Cragside was the country house of the great British engineer, Sir William Armstrong. The house is now in the care of the National Trust and is open to the public. Unfortunately, visitors are not allowed to take photographs within the house so I can only show you the outside. About twenty rooms have been restored and can be visited. These include the kitchens, Armstrong’s study, bedrooms, a library and a drawing room with a magnificent fireplace. I would have liked to have seen the servant’s quarters and asked about access, but was told that the rooms were so small that they could not be opened to the public.

Armstrong was one of Britain’s leading engineers, inventors and industrialists. He built up a huge industrial enterprise near Newcastle. At first it produced cranes and hydraulic equipment. Later Armstrong developed a revolutionary breech loading canon and his factories began to produce armaments and, later, warships.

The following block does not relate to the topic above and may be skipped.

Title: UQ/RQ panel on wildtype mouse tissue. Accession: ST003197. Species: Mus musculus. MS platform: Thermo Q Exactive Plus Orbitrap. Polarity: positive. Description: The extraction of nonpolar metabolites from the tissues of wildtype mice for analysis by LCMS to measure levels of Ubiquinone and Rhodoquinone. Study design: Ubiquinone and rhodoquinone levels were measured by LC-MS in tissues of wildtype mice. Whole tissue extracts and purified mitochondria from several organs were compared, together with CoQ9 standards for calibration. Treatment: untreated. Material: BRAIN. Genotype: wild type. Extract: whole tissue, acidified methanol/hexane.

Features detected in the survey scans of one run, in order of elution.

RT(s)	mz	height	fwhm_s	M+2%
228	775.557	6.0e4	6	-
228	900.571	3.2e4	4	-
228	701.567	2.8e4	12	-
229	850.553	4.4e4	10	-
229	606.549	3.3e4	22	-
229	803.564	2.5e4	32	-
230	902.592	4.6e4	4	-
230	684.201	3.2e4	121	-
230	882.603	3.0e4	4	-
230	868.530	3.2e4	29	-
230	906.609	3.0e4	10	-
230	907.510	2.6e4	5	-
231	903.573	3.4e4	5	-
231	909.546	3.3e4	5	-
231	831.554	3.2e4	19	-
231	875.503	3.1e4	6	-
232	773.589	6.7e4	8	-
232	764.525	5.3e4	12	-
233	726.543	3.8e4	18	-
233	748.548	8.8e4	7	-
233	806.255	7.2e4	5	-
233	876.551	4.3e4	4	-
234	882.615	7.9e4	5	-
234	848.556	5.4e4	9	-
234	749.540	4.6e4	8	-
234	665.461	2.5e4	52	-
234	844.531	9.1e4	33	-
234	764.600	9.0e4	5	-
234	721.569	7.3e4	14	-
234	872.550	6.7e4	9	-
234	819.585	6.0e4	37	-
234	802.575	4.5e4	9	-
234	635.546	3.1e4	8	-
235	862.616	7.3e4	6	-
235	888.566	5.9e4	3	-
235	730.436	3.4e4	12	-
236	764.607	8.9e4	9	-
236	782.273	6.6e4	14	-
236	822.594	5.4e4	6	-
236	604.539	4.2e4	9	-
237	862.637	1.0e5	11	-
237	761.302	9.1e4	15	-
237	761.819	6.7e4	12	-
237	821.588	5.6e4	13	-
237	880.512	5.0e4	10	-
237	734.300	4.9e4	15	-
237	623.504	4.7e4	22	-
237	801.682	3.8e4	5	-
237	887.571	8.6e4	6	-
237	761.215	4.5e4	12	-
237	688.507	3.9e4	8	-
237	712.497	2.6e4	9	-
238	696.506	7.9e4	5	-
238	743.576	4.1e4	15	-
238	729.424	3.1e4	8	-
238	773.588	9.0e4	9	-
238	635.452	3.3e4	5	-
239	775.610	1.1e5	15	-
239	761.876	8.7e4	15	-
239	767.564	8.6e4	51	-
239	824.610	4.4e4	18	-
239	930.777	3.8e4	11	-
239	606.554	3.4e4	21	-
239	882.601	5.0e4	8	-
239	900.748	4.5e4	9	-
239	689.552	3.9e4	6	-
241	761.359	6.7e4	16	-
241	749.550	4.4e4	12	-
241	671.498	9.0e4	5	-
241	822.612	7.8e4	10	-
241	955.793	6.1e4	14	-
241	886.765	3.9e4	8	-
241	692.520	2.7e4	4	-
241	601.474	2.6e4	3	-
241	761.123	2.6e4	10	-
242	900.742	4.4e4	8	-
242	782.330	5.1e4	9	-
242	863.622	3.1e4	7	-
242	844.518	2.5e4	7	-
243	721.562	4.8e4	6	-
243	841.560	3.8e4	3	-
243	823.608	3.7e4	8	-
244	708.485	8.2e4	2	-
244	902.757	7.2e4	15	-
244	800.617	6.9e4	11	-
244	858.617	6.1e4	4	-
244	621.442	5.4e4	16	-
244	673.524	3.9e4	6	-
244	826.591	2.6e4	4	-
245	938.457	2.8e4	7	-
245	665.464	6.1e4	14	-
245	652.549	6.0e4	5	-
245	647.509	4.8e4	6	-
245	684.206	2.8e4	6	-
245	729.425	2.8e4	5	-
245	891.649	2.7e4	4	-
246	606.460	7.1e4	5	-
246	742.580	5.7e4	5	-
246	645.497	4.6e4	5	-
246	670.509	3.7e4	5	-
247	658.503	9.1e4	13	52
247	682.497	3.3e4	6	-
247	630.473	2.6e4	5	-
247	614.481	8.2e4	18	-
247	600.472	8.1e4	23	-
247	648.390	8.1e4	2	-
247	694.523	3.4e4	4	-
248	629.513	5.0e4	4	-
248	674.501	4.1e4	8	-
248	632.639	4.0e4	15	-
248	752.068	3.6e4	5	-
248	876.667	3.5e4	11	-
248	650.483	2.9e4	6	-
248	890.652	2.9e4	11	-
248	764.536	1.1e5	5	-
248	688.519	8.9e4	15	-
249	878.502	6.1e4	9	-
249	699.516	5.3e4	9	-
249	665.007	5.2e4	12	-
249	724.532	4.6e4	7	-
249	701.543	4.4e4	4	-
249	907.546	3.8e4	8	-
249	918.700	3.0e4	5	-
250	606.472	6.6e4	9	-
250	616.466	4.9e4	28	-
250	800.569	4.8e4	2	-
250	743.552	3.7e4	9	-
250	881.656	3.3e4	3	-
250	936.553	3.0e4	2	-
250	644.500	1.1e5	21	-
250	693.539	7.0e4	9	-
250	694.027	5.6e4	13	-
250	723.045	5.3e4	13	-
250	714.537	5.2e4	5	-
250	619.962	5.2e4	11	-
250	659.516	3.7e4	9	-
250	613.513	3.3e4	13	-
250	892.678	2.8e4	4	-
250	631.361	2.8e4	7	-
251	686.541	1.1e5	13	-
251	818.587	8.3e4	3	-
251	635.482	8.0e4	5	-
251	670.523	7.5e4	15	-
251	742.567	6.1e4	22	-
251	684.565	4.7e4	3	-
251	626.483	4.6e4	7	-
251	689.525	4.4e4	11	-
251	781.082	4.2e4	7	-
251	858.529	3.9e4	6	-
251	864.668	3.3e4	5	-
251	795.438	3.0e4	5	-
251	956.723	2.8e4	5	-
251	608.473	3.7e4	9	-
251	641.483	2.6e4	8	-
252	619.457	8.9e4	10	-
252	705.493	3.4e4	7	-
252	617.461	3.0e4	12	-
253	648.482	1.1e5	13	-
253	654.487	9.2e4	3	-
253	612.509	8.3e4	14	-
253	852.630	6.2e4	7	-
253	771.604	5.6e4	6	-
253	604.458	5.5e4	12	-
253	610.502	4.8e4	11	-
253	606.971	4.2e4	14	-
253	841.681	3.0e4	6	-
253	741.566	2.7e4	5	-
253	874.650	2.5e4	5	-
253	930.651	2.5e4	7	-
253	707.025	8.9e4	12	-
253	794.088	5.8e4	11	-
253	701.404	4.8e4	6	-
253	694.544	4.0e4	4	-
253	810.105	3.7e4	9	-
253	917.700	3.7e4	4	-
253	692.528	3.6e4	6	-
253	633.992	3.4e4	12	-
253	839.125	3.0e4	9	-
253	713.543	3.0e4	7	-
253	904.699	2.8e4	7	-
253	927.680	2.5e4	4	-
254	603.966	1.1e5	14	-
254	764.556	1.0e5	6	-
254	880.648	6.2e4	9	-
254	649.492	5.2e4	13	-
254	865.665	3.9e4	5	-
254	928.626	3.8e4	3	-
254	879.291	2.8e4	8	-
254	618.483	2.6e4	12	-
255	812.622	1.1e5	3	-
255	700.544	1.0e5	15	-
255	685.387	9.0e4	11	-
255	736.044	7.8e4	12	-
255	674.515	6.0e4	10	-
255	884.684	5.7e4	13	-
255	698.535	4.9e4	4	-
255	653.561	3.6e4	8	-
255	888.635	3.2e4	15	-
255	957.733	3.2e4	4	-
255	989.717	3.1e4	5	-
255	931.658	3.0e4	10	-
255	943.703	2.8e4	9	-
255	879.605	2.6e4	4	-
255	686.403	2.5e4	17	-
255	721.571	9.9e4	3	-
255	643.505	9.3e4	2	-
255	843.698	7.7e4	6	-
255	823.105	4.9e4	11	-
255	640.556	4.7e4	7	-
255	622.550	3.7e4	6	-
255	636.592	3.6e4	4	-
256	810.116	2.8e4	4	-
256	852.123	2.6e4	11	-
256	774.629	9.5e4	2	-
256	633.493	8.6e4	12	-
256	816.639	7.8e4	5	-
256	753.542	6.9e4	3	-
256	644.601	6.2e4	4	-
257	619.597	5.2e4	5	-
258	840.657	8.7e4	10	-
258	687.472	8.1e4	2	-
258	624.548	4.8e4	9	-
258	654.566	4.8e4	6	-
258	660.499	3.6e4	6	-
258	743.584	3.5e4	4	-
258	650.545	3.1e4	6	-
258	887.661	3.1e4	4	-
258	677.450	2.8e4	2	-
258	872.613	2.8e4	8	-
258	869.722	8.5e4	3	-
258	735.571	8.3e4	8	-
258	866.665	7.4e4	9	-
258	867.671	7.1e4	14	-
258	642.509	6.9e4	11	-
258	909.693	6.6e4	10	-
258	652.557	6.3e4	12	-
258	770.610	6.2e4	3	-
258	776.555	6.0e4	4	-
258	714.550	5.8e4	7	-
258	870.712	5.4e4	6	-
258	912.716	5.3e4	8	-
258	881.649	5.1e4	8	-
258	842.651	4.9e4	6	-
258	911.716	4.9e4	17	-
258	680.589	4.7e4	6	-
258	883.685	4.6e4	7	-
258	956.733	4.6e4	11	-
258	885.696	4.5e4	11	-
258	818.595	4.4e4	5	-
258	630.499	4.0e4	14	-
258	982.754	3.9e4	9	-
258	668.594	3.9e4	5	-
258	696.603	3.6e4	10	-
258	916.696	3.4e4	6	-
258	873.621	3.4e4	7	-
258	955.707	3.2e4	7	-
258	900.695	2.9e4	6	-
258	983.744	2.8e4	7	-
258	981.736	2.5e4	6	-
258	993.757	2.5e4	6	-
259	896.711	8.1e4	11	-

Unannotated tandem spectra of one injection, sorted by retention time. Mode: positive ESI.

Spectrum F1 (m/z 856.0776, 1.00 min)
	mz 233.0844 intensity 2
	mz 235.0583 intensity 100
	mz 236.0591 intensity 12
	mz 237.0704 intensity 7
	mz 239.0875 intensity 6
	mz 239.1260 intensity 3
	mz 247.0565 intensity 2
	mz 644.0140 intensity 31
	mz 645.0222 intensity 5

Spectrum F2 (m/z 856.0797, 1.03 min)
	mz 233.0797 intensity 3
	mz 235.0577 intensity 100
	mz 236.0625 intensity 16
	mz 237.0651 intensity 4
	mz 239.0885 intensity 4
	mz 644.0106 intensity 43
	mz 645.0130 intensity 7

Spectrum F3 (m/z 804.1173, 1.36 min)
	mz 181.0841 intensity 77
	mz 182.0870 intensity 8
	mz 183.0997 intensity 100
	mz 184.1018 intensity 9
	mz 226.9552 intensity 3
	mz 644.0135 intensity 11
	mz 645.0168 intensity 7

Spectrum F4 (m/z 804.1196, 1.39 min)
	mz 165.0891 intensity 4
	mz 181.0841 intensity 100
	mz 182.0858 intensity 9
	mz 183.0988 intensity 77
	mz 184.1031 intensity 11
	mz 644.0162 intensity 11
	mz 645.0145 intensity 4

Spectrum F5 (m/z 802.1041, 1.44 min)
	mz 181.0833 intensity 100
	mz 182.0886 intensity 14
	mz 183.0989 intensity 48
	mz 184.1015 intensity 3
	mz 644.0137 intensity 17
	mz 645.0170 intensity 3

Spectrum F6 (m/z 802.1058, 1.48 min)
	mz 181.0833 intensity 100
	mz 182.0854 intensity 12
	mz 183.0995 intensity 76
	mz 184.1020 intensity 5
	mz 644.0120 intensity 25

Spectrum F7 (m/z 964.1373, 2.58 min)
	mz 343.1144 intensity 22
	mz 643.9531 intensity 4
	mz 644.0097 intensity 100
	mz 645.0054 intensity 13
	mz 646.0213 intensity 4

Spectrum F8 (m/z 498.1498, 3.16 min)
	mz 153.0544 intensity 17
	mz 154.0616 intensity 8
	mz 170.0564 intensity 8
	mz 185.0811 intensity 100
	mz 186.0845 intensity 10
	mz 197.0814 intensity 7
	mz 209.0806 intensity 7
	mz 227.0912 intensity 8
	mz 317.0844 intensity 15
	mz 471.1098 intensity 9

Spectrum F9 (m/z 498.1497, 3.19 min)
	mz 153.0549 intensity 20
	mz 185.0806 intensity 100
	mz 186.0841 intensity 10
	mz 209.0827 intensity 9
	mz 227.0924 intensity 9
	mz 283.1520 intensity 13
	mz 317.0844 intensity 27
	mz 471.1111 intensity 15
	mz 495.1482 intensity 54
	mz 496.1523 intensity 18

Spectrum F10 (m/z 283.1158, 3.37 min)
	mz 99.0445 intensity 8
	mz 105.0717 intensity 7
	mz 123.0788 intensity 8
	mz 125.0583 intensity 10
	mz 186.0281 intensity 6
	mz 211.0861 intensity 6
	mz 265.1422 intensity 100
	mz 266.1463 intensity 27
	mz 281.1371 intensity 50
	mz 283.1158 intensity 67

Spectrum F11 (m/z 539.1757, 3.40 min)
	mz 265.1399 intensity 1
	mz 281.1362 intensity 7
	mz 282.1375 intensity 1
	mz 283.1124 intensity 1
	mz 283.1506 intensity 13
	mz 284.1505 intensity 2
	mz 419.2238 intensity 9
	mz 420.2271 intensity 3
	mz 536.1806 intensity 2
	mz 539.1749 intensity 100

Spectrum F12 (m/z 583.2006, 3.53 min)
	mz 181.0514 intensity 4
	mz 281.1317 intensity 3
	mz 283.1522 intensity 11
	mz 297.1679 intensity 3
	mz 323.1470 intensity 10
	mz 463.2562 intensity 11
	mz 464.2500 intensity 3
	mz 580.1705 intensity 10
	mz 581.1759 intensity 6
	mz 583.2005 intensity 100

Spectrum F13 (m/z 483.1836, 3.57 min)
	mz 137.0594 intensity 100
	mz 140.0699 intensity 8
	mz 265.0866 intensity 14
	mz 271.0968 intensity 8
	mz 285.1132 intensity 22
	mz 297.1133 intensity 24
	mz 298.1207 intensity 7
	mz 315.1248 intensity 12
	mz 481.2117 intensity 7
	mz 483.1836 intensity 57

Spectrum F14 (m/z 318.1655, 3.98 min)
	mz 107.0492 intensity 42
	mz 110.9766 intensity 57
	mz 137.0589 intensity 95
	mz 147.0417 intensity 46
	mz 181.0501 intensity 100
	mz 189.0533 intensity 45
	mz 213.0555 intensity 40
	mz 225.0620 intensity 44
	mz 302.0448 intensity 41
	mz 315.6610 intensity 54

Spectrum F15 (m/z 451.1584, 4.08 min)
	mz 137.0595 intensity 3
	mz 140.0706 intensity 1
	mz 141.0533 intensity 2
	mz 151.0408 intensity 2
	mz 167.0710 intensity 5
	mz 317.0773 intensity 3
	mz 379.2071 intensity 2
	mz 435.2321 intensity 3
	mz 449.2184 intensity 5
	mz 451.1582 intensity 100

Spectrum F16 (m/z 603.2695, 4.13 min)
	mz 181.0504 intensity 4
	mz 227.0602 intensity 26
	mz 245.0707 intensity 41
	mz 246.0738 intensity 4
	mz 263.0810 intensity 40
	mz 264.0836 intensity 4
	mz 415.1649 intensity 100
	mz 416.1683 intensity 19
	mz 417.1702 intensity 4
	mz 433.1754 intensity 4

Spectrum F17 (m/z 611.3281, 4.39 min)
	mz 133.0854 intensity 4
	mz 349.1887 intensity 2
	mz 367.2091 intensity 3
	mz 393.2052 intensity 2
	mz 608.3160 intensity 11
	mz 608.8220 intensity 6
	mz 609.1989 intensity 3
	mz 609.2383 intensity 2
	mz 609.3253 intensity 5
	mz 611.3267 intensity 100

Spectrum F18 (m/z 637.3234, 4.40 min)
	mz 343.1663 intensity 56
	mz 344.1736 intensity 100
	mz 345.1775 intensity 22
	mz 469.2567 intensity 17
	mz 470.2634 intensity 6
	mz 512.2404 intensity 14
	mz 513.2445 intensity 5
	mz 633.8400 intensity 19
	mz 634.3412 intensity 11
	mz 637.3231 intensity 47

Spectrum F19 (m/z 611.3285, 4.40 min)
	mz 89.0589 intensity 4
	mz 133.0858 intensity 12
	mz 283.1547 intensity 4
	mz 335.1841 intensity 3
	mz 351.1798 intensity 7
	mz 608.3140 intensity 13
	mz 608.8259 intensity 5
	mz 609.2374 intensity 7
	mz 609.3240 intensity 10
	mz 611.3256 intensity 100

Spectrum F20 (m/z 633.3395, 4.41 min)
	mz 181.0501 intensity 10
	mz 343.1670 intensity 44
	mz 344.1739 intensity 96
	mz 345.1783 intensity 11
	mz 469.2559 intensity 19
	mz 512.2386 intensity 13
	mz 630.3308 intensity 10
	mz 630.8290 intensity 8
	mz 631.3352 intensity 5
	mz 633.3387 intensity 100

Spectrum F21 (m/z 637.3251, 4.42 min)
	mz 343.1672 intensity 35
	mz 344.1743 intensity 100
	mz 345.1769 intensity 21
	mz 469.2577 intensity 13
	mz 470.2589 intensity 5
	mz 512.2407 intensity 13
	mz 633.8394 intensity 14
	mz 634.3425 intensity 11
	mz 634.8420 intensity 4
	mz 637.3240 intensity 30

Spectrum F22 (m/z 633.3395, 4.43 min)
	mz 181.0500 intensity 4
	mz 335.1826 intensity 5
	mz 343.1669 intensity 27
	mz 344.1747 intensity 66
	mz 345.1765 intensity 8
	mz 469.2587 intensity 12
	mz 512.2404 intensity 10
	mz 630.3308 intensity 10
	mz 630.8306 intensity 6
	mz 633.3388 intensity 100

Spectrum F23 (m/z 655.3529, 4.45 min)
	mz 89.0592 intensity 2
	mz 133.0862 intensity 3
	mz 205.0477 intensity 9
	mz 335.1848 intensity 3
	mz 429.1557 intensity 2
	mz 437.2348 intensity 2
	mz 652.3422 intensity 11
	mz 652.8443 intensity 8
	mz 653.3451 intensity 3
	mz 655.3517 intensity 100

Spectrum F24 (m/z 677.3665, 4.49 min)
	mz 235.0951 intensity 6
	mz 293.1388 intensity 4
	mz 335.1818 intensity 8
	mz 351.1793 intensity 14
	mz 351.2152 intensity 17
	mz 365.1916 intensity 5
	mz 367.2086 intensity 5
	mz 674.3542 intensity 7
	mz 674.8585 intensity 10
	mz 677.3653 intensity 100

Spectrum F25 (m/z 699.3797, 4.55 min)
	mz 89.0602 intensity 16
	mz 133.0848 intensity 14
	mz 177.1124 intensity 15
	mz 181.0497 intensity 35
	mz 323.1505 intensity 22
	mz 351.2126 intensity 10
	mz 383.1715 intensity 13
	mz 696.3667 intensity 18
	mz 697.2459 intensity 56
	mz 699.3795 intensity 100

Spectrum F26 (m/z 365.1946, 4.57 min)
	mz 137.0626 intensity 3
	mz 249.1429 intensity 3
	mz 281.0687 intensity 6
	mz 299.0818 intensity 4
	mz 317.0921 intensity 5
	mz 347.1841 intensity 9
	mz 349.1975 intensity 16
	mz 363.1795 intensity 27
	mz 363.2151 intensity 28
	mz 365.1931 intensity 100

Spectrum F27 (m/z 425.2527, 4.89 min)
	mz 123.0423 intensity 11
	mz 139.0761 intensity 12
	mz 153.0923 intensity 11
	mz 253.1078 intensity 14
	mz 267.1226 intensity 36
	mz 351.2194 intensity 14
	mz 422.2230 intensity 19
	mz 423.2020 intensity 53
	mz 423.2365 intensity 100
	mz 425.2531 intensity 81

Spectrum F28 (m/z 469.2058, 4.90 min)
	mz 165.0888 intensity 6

Armstrong’s ingenuity made Cragside the most technologically sophisticated house in the world.

“In 1868, a hydraulic engine was installed, with water being used to power labour-saving machines such as laundry equipment, a rotisserie and a hydraulic lift. In 1870, water from one of the estate's lakes was used to drive a Siemens dynamo in what was probably the world's first hydroelectric power station. The resultant electricity was used to power an arc lamp installed in the Gallery in 1878. The arc lamp was replaced in 1880 by Joseph Swan's incandescent lamps in what Swan considered 'the first proper installation' of electric lighting.” Wikipedia

There are very extensive gardens but I did not have time to visit these. The house is well off the beaten track, but worth a visit if you happen to be in the north east. I made the mistake of visiting at the weekend in the summer, and there were so many people that moving about the house was difficult. Go off peak if you can.

1 comment:

Todd HellsKitchen said...

Maybe they didn't want you to see the Whipping Post in the servant's quarters!